The source code for the PCB, the cartridge enclosure as well as the simple hello world assembly program can all be found in this Github repository.
The most basic cartridge that can be built for the P2000T is one wherein SLOT1
of the P2000T directly interfaces with a parallel ROM chip. The SLOT1 cartridges
essentially exposes 16kb of ROM memory accessible by the
P2000T at addresses
0x1000 - 0x4FFF. Here, it is explained in detail how such
a cartridge interfaces with the P2000T.
Throughout this text, we use the notation
0x00 to refer to hexadecimal notation
The schematic for a basic SLOT1 cartridge is given below. The source files to design your own PCB can be found in the Github repository. We here explain how this cartridge works.
As can be seen from Figure 1, address pins
A0-A11 directly interface
with the parallel ROM, for which in this example the relatively abundant and
cheap SST39SF010 has been chosen. The signals on pins
A13 first have
to go through some logic circuitry (explained in detail below) before they
can interface with the ROM. Note that
A14-A16 of the ROM are tied to
ground. Given 14 address pins (
A0-A13), a total of 16kb of data is available
to the cartridge. Note that this implies that basically 112 kb of the 128 kb
total capacity of the ROM is “wasted”, though by making use of some kind of
switching circuitry (see multicartridge) we can potentially make use of the
remainder of the ROMs capacity.
Observe that the pinout for pins 13A and 12B is swapped in the field manual. The correct layout is given in the schematic as shown in Figure 1.
Section 3.1 i this field manual describes the address decoding logics as
seen in Figure 3. There are two cartridge selection signals, i.e.
CARS2 that are active low when either the lower 8kb bank or
the upper 8kb bank of the cartridge is selected. Notably,
CARS1 goes low
A12 goes high and in a similar fashion,
CARS2 goes low when
high. In terms of interfacing with the parallel ROM, we need to introduce some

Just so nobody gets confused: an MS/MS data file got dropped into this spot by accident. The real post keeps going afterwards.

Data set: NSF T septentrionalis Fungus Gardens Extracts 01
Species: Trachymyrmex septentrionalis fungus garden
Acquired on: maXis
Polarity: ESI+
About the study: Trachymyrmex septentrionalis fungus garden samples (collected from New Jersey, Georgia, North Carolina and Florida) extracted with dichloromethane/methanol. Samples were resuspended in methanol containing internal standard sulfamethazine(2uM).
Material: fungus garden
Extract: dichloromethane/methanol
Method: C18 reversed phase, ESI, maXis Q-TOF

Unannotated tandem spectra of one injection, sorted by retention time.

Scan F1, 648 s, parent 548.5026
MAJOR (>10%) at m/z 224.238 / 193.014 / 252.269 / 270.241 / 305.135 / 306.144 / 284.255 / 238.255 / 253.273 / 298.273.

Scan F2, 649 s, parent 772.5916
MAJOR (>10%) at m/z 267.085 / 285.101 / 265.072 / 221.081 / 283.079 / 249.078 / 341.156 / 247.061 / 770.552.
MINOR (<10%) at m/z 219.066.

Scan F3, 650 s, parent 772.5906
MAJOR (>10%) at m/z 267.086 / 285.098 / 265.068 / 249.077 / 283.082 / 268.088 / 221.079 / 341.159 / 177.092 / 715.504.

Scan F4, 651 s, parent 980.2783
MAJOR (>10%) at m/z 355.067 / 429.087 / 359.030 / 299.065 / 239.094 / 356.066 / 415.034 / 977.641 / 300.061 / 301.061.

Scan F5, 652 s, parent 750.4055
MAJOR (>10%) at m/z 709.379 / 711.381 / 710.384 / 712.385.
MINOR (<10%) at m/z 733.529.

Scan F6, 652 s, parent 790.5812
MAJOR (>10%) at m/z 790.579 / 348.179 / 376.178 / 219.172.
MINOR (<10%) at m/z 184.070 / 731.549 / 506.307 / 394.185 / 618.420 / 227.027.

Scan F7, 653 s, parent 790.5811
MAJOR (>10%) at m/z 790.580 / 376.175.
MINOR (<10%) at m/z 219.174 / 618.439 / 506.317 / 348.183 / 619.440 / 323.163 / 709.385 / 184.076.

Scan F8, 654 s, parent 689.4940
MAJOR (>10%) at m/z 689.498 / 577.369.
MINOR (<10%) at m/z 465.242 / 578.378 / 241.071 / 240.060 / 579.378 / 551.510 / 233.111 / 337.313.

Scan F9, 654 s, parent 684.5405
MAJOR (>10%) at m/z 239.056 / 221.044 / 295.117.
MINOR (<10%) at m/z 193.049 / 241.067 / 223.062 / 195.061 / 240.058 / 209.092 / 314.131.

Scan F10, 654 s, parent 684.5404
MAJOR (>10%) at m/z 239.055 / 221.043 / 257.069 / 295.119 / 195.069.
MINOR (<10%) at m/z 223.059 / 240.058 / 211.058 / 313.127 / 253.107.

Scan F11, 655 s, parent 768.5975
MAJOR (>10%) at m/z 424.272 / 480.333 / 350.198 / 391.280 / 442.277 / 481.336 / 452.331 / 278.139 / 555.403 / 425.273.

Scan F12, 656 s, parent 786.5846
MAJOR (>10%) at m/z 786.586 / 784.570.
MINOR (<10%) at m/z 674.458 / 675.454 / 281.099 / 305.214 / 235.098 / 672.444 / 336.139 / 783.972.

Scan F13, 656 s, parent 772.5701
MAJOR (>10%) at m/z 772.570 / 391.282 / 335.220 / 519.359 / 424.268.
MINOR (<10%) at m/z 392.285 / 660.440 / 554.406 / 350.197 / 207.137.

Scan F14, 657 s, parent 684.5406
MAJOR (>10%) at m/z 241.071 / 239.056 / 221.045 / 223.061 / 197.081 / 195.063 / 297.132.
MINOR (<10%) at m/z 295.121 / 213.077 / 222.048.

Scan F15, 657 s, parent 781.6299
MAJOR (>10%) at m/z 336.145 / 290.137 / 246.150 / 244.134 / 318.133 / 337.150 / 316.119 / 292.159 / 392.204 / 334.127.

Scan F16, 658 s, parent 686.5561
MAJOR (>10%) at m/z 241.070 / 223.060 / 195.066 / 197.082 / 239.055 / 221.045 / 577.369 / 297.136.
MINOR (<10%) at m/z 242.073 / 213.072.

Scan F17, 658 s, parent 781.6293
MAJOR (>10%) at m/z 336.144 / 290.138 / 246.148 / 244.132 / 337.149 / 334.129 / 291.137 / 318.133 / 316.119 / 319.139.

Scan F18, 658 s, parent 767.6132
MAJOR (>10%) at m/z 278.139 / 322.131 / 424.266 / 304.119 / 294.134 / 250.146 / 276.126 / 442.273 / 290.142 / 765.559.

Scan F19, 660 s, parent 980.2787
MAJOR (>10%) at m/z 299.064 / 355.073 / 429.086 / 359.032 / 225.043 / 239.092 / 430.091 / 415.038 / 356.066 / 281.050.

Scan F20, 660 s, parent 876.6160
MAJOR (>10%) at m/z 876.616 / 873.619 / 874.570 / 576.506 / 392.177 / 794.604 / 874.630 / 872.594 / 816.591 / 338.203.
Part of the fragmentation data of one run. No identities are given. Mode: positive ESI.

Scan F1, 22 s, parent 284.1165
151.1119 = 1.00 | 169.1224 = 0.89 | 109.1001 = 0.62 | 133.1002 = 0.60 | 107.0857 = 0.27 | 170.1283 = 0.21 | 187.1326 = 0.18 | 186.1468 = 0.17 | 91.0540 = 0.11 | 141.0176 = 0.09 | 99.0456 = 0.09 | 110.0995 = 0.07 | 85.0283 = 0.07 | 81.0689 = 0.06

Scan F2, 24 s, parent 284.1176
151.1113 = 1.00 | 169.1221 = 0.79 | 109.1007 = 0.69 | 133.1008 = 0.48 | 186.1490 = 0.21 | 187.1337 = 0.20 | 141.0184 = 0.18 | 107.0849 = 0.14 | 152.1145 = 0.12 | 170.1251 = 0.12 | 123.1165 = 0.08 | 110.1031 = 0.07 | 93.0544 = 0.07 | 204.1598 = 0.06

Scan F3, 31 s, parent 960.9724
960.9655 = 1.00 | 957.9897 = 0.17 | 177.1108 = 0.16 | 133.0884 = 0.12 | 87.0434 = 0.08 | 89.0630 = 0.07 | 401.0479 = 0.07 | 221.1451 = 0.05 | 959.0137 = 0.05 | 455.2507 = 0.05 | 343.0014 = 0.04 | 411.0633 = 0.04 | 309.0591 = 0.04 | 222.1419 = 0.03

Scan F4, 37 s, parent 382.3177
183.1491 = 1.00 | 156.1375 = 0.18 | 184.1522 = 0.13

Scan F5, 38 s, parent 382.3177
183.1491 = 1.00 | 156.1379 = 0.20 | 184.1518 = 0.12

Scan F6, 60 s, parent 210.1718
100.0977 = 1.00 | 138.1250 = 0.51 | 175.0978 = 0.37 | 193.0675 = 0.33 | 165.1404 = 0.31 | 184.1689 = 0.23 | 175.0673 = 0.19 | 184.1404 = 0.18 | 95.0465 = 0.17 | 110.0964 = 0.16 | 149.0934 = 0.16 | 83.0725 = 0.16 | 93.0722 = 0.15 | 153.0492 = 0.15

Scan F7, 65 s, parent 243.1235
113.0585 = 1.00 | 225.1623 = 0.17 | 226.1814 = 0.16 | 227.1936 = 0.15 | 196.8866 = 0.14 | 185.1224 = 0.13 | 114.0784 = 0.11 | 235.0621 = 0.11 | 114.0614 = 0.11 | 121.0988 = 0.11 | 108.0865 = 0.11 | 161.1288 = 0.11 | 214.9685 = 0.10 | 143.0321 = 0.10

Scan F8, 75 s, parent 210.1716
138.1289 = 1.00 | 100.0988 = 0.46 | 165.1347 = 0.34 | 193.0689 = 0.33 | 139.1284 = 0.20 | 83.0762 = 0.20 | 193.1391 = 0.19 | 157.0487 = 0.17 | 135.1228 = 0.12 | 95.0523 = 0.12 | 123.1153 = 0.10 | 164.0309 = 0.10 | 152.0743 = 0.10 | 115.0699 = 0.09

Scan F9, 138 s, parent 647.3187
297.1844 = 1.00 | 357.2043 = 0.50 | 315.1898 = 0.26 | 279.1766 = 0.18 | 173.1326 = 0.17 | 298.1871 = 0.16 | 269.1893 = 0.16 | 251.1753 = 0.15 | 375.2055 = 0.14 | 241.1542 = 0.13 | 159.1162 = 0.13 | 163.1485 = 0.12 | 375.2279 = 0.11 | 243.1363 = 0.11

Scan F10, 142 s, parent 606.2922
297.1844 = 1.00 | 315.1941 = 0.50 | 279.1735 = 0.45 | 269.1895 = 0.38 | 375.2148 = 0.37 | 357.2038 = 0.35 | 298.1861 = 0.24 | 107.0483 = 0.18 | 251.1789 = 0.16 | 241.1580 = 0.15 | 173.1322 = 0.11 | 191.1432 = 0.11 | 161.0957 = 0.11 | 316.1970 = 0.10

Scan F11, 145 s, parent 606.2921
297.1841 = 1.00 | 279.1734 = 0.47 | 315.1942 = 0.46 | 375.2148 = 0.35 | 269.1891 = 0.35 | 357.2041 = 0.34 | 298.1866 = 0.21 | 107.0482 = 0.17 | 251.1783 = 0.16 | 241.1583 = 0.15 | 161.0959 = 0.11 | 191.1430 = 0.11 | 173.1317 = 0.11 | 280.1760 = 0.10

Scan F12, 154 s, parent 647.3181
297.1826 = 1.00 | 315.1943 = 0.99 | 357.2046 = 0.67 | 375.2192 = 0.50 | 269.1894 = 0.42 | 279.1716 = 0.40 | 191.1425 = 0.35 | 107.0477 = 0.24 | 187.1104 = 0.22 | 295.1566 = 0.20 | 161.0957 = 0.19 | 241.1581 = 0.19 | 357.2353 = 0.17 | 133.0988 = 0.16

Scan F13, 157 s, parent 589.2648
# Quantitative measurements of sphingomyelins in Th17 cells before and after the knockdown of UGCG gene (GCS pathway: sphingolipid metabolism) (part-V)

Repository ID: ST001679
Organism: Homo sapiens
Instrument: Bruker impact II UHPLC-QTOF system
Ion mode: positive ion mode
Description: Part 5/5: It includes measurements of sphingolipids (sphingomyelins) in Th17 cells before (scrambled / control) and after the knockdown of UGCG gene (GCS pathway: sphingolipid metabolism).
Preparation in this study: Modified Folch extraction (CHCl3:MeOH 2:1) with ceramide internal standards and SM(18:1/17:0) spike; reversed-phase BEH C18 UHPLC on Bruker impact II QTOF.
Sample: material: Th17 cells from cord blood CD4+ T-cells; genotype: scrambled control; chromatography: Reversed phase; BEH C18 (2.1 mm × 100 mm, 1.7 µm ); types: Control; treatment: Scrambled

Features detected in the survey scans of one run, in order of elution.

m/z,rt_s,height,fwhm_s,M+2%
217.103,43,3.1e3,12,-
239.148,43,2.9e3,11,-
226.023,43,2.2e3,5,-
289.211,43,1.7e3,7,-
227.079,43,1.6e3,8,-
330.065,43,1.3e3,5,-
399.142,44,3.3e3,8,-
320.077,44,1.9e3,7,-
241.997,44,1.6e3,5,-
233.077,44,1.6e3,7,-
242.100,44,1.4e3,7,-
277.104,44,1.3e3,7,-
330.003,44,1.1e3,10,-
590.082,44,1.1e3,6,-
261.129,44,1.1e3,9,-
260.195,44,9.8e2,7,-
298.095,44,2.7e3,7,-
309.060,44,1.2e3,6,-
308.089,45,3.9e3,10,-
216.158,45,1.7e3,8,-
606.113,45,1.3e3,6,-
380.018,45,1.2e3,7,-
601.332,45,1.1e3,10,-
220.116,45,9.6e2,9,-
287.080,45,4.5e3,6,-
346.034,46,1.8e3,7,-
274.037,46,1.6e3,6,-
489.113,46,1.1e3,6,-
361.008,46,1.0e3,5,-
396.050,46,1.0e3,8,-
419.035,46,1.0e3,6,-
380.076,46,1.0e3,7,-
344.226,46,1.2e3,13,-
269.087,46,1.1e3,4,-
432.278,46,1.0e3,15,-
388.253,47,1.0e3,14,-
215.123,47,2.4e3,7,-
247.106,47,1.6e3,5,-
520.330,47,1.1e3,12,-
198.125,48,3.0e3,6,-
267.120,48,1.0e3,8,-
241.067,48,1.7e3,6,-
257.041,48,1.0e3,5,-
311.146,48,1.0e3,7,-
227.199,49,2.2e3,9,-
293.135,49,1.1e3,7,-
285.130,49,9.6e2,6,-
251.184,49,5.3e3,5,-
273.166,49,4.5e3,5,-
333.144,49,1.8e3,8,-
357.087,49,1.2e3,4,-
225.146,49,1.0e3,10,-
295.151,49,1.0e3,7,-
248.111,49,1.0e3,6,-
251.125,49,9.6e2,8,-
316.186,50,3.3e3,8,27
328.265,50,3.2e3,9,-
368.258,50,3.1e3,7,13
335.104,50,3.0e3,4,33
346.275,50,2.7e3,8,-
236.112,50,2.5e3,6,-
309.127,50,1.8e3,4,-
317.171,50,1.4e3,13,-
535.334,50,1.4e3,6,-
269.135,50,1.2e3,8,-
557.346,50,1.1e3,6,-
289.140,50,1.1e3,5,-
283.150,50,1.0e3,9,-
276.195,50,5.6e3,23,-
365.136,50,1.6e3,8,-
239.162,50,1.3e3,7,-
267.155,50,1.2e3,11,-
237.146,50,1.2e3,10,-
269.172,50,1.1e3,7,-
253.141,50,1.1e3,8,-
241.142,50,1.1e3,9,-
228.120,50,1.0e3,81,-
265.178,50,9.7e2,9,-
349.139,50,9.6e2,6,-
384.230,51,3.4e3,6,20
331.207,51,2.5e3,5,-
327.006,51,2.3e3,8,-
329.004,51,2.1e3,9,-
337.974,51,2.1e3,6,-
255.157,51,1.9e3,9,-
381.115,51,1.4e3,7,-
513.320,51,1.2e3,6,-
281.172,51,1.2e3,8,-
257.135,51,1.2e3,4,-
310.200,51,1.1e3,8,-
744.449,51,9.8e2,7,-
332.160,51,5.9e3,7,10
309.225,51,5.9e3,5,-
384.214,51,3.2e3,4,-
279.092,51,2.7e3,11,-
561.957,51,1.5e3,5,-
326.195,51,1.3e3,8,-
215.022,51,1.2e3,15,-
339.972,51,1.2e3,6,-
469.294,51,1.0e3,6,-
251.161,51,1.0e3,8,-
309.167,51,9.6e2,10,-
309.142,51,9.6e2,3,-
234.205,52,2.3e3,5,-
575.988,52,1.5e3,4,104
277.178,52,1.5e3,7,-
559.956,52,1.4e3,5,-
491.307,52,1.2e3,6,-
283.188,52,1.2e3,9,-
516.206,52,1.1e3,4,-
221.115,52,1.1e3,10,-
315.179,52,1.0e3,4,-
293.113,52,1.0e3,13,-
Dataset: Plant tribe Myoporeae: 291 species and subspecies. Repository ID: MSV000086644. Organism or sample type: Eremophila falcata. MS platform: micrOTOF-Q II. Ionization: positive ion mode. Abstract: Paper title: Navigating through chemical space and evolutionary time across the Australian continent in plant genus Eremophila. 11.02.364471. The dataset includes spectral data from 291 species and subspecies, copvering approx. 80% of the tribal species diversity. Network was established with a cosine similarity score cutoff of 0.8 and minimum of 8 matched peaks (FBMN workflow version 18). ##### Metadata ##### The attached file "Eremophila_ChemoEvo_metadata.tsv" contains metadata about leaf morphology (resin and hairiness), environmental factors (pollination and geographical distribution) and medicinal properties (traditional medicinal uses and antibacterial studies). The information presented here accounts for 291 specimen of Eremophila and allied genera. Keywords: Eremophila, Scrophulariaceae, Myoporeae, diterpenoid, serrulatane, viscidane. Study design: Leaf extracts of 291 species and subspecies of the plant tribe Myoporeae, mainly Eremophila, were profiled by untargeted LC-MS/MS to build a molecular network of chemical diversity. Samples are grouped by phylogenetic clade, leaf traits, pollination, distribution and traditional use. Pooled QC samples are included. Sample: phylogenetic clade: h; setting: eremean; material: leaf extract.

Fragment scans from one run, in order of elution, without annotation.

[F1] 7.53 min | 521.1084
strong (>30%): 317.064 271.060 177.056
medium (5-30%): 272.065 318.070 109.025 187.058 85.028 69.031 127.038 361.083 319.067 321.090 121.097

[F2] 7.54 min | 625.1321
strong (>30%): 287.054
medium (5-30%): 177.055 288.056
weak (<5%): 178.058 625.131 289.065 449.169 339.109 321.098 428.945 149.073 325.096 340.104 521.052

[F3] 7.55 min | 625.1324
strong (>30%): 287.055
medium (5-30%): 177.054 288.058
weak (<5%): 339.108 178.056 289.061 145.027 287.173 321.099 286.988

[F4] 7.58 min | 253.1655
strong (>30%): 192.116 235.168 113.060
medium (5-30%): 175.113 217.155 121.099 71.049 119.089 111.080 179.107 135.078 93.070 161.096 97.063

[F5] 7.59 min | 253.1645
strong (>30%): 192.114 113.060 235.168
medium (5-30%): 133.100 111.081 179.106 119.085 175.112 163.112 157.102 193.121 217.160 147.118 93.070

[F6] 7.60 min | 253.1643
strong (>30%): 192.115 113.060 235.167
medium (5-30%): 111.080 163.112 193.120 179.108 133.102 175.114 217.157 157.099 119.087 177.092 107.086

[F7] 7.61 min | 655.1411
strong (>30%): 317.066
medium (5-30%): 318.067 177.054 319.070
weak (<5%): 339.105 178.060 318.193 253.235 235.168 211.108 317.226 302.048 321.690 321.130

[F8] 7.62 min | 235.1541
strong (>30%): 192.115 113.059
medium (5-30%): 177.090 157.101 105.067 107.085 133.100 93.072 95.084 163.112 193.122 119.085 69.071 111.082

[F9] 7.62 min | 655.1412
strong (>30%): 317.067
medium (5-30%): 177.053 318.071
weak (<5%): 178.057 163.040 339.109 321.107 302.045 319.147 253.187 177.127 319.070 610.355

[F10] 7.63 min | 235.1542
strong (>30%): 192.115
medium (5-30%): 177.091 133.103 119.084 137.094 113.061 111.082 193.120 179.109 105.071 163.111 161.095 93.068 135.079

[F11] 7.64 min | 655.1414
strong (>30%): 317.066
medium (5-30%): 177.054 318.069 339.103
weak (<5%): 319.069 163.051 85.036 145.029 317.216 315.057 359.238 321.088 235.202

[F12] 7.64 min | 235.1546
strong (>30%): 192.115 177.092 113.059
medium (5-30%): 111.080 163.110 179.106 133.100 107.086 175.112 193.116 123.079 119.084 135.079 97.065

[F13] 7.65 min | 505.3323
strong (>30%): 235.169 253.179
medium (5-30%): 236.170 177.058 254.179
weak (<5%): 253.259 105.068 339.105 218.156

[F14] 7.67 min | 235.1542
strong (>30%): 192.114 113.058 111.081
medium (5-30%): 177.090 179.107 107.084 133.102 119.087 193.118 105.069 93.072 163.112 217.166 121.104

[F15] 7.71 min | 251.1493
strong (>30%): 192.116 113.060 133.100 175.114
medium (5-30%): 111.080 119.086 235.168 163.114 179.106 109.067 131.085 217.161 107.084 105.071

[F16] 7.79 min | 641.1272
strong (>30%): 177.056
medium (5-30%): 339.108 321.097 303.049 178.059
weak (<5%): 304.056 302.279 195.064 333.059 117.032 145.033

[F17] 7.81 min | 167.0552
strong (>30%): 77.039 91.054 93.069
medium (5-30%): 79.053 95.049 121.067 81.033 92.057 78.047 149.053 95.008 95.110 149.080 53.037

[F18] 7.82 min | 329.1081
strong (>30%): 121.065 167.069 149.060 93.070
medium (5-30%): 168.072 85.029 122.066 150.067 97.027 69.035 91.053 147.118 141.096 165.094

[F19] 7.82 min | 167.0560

additional logic to set the right address at the ROM pins.
A12of the P2000T is inverted to give address line
A12on the parallel rom chip.
CARS2of the P2000T is inverted to give address line
A13on the parallel ROM chip.
CARS2goes low, i.e. pins 13A and 12B on the PCB respectively, the
CSpin on the parallel ROM chip needs to go low as well. This is done via two NAND gates.
Given the above logics, a single 74HC00 quad NAND-gate will suffice in mapping the P2000T signals to the parallel ROM.
Given the dimensions of the slot and the cartridge, i.e. the back side of a
cartridge being somewhat larger than its front side, it is recommended
when using DIP components to place them on the back side of the cartridge. A
little bit counter-intuitive is that the back side hosts the
A-set of pins
whereas the front side hosts the
B-set of pins. A visualization of the front
and back side of the PCB is given in Figures Figure 4 and Figure 5, respectively.
For the SST39SF010 chip, a PLCC32 type of socket has been used. This is mainly to keep the footprint relatively small. There also exists a DIP package for this very chip, though this chip is a little bit more expensive.
Having discussed the hardware side of the SLOT1 cartridge, we now proceed
to elaborate on the software side. The P2000T internal ROM located at
$0000-$1000 will only interface with a cartridge in SLOT1 if it contains
a certain set of valied entries in its first 16 bytes. These first 16
bytes are referred to here as the cartridge header.
The cartridge header of every ROM contain a validation byte, four byte of instructions for cartridge validation procedure and finally 11 bytes for the cartridge title, as shown in the table below.
Number of bytes to check for checksum